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Trilobite Identification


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Can anyone tell me which type of trilobite this is? I have no idea personally.

I know it came from Morocco. I got it from a UK dealer. Any other relevant information appreciated. Thanks for your help.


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It is very similar to the asteropyginid Greenops, although this trilobite genus is: Hollardops. The common Devonian (Moroccan) species is Hollardops mesocristata, but the slender pygidial spines would suggest Hollardops burtandmimiae instead.




Morzadec, Pierre (2001)
Les Trilobites Asteropyginae du Dévonien de l'Anti-Atlas (Maroc).
Palaeontographica Abt.A, 262:53-85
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Thank you very much for this helpful information. Do you guys know anything about how the eyes differ between trilobites - what should we be looking for generally? I chose this one because the eyes had some detail, it seemed nice for quite a cheap purchase.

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On 8/11/2014 at 2:46 AM, magicalmrmerlin said:

...Do you guys know anything about how the eyes differ between trilobites - what should we be looking for generally?



Although it has been generally accepted since Jell 1975, that there are three types of eyes, more recently it has been suggested that there are only two types of eyes; holochroal and schizochroal. The abathochroal eye described only from eodiscid trilobites, is most likely a paedomorphic holochroal eye. 


text from:


Zhang, X-G., & Clarkson, E.N.K. (2012)
Phosphatized eodiscoid trilobites from the Cambrian of China.
Palaeontographica Abteilung A., 297(1-4):1-121   PDF LINK

The eyes of eodiscoids were described as abathochroal by JELL (1975b), who considered them to be distinct from holochroal eyes since the lenses were somewhat separated from one another, along with a summary that the eyes of eodiscoids resemble holochroal eyes in five respects, and there are eight differences from the schizochroal type. Of these, two key features for establishing these eyes as a separate type are the lenses not being in contact with any of the surrounding lenses, and each lens possessing its own corneal membrane. However, with more and more phospatized material being documented, and especially with the more fully detailed morphological examination of the visual surface of the eodiscid Pagetides, our new observations do not support the view that abathochroal eyes are distinct from the other two well-known types.
For instance, JELL (1975b) believed that each of the individual lenses carried its own corneal cap, but the fact that the outermost thin layer of the visual surface can flake off, taking with it many lenses together, rather than just a single one, casts doubt on this interpretation. Actually, the internal surfaces of some librigenae with the visual surface attached show that some of the fine lenses are polygonal in outline (Plate 16, Fig. 7), rather than circular as seen from the external surface. This is because these lenses remained in close contact as they grew towards a centre point of the visual system, and this has led to the deformation of the outline of lenses from circular to mostly hexagonal, as well as a few pentagonal and quadrilateral (also see ZHANG & CLARKSON 1990, pl. 2, figs 2-6). Moreover, it is now known that the juveniles of holochroal-eyed trilobites have separated lenses (CLARKSON & ZHANG 1991, CLARKSON & TAYLOR 1995), and that they are likewise separated in the paedomorphic Ctenopyge ceciliae (CLARKSON & AHLBERG 2002).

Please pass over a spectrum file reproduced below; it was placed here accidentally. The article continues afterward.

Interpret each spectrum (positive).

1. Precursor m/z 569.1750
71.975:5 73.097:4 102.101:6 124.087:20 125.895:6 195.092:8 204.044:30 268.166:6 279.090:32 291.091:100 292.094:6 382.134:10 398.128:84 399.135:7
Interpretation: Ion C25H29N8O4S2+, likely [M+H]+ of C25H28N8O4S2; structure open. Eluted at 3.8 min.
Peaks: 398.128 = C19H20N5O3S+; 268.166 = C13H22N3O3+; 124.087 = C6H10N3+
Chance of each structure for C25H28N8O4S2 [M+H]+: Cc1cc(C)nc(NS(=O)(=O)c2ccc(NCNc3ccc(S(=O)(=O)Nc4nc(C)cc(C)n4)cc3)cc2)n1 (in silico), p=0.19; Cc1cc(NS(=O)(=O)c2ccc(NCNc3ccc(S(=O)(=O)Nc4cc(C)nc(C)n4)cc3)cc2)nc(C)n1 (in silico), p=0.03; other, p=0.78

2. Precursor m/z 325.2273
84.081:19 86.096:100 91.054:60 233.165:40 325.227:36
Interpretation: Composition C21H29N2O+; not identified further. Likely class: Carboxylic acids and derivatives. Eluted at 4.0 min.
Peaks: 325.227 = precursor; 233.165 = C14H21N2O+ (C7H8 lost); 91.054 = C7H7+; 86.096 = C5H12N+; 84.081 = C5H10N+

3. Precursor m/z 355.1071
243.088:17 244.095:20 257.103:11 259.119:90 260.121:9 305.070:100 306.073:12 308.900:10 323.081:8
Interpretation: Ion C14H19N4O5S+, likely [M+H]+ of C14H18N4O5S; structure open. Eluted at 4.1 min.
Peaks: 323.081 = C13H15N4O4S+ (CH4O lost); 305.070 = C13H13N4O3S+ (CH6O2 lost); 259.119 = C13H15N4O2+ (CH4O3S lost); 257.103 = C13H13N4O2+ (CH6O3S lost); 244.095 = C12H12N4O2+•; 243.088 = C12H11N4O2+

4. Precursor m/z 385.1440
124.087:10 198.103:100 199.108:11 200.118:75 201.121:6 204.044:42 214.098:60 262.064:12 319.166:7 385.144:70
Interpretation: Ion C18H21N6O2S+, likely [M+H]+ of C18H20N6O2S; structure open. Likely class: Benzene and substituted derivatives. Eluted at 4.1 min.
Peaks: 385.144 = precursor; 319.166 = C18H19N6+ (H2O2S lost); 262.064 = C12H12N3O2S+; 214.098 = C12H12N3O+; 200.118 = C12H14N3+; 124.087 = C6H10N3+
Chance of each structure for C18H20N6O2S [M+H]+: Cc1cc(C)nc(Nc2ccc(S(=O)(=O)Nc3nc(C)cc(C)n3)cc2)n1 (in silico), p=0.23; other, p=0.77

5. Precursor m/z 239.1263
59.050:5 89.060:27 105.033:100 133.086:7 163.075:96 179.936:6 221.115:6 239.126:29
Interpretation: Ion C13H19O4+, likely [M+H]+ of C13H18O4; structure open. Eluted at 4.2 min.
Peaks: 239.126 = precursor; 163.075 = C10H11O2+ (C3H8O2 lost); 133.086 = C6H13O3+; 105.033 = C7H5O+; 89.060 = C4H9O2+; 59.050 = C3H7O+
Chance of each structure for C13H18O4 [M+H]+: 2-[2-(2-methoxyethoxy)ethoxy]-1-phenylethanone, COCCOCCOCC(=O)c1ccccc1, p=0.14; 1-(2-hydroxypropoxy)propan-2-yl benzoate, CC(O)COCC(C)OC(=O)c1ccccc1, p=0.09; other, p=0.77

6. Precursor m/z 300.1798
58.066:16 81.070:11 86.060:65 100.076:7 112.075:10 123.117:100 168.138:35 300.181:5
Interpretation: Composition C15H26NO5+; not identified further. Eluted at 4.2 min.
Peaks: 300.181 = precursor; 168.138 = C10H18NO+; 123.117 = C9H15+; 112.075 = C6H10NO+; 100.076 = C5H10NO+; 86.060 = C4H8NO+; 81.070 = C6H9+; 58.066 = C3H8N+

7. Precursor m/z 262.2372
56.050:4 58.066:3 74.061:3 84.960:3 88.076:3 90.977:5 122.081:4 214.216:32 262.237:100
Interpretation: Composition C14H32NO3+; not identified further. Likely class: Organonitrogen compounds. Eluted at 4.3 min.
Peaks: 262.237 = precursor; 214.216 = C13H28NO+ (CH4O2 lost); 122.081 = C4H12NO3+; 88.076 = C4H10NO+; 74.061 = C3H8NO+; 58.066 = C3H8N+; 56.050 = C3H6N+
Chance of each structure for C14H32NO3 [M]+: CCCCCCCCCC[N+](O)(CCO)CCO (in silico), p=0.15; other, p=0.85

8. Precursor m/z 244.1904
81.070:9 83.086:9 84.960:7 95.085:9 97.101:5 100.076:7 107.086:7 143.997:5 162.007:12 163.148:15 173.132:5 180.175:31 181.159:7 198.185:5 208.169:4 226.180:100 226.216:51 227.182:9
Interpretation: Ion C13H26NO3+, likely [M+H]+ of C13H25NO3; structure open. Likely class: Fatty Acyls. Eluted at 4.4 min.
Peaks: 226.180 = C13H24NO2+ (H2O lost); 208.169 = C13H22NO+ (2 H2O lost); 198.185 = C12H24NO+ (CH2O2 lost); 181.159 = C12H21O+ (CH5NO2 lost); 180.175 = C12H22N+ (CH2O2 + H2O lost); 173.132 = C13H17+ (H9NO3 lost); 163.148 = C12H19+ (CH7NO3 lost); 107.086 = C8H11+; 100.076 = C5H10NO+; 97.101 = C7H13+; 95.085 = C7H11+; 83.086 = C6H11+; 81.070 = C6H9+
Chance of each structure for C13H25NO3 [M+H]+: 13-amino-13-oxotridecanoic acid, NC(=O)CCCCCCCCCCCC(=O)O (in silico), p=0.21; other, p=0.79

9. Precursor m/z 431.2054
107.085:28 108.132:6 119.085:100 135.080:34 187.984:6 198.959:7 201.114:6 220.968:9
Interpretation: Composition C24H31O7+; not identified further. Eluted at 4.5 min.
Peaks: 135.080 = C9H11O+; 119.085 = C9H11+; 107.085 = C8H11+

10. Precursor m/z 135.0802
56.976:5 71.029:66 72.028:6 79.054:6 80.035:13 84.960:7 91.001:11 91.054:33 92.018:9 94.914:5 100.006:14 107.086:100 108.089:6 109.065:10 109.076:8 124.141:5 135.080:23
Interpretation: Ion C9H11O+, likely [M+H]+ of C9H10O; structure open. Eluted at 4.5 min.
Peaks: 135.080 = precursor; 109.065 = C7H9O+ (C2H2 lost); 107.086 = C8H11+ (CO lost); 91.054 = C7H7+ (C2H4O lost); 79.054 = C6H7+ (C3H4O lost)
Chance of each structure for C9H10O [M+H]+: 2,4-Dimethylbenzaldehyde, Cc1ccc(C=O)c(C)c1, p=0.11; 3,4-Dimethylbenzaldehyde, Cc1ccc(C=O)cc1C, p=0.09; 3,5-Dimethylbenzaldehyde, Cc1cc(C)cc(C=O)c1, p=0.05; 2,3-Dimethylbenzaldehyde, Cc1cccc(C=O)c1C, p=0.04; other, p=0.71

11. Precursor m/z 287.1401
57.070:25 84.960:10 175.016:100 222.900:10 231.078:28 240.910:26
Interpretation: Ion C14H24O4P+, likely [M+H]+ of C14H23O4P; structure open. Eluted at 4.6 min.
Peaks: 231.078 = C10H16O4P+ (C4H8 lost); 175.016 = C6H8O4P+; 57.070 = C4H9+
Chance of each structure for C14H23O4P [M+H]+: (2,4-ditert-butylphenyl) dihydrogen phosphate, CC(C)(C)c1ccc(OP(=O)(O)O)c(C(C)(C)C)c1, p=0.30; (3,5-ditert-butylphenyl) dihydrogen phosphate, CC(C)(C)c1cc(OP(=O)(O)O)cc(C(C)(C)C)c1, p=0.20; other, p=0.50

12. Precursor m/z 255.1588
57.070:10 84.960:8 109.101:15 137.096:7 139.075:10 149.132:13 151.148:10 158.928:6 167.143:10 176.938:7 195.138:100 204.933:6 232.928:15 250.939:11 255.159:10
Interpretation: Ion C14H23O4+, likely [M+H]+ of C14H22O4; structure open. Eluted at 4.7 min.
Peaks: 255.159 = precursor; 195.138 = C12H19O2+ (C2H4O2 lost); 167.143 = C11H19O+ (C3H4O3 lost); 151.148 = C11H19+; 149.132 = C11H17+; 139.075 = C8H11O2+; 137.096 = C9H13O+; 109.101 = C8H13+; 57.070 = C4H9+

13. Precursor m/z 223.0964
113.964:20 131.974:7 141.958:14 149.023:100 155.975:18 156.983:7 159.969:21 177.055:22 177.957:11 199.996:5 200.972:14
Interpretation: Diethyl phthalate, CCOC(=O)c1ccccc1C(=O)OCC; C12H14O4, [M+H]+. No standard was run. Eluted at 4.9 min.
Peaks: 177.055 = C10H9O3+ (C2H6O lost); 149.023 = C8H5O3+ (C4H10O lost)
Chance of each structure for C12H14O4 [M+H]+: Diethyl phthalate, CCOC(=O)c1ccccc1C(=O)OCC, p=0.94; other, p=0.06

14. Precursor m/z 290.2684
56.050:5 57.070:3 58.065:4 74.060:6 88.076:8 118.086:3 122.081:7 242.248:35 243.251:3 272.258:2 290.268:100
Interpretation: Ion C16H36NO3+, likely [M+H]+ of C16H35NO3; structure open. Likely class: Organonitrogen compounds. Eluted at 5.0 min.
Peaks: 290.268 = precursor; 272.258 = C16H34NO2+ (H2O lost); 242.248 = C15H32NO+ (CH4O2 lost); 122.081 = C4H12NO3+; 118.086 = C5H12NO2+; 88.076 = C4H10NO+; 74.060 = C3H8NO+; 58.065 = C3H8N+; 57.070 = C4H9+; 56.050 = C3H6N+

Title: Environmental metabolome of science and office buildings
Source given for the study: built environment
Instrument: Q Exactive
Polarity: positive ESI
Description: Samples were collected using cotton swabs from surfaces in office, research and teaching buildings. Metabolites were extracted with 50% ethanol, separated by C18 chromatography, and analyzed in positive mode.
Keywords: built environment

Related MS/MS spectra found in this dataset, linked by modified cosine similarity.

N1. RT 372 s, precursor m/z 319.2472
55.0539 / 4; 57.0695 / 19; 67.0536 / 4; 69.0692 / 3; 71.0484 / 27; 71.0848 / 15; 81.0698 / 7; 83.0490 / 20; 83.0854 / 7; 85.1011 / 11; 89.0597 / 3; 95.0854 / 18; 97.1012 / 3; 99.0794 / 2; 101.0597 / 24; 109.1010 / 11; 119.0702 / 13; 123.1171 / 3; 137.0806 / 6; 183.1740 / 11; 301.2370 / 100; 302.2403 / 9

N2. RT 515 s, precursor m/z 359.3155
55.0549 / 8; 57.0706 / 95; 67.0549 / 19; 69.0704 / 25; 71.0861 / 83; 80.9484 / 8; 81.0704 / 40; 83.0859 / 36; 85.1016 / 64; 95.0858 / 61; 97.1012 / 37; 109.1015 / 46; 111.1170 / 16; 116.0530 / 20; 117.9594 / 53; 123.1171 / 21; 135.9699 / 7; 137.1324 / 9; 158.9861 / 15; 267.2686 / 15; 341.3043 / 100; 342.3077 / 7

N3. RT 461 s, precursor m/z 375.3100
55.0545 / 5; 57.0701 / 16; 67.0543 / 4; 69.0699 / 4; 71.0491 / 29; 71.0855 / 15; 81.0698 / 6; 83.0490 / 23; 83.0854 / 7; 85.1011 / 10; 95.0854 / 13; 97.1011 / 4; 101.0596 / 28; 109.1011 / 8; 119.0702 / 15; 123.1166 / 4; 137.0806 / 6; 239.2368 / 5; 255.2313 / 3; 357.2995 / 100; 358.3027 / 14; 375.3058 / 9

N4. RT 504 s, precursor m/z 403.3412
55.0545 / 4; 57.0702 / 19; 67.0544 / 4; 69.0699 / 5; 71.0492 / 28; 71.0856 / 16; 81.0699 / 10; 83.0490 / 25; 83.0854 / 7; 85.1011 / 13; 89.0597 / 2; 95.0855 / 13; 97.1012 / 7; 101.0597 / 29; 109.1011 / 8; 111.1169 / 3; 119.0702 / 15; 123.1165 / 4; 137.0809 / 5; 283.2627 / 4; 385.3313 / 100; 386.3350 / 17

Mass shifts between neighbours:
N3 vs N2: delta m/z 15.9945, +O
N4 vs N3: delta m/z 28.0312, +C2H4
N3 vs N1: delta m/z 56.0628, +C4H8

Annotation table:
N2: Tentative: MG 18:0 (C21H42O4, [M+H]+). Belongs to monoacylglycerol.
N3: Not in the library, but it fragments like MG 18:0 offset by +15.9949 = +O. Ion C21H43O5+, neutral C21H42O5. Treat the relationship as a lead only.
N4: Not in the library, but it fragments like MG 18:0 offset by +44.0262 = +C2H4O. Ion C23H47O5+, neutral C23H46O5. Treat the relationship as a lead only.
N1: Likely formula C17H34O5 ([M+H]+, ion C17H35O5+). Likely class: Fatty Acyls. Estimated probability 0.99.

If eodiscoids are indeed paedomorphic derivatives of holochroal-eyed polymerid trilobites, is it not likely that they would have separated lenses too? It may be, therefore that the concept of abathochroal eyes as a separate eye type, though adopted earlier (CLARKSON 1997) is no longer sustainable, for the moment we leave the question open. In the descriptive part of the text, accordingly, we describe the eyes of eodiscids as abathochroal, because this term to date remains absolute as only known from eodiscoid trilobites.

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I understand that it is quite hard to make a fake resin trilobite that has realistic detail on the eyes, like this one. That's the main reason I chose it. Mind you I don't know for sure. I was a bit concerned by the way it is set deep in the rock, in the thinnest part of the rock. My only worry was it could have been popped into some more solid rock for show, disguised by airbrush marks. My other one has little in the way of marks on the rick like this one.. This one also has a dab of glue on the bottom where the rock seems to have split in the process of preparation. So did some of the others in the tray with it. Is this a bad sign? I have two of these from the same dealer (as mentioned) - The other one is poorer quality and in a slightly browner rock. The rock colour is consistent on all sides in both cases. There is no glue at all on the second one. The second one is also less well prepared - there was a tiny bit of surface rock on the trilobite which I flicked off with a modelling knife. It revealed more trilobite underneath, which didn't crumble so I took that as a good sign. I can't see air bubbles in either.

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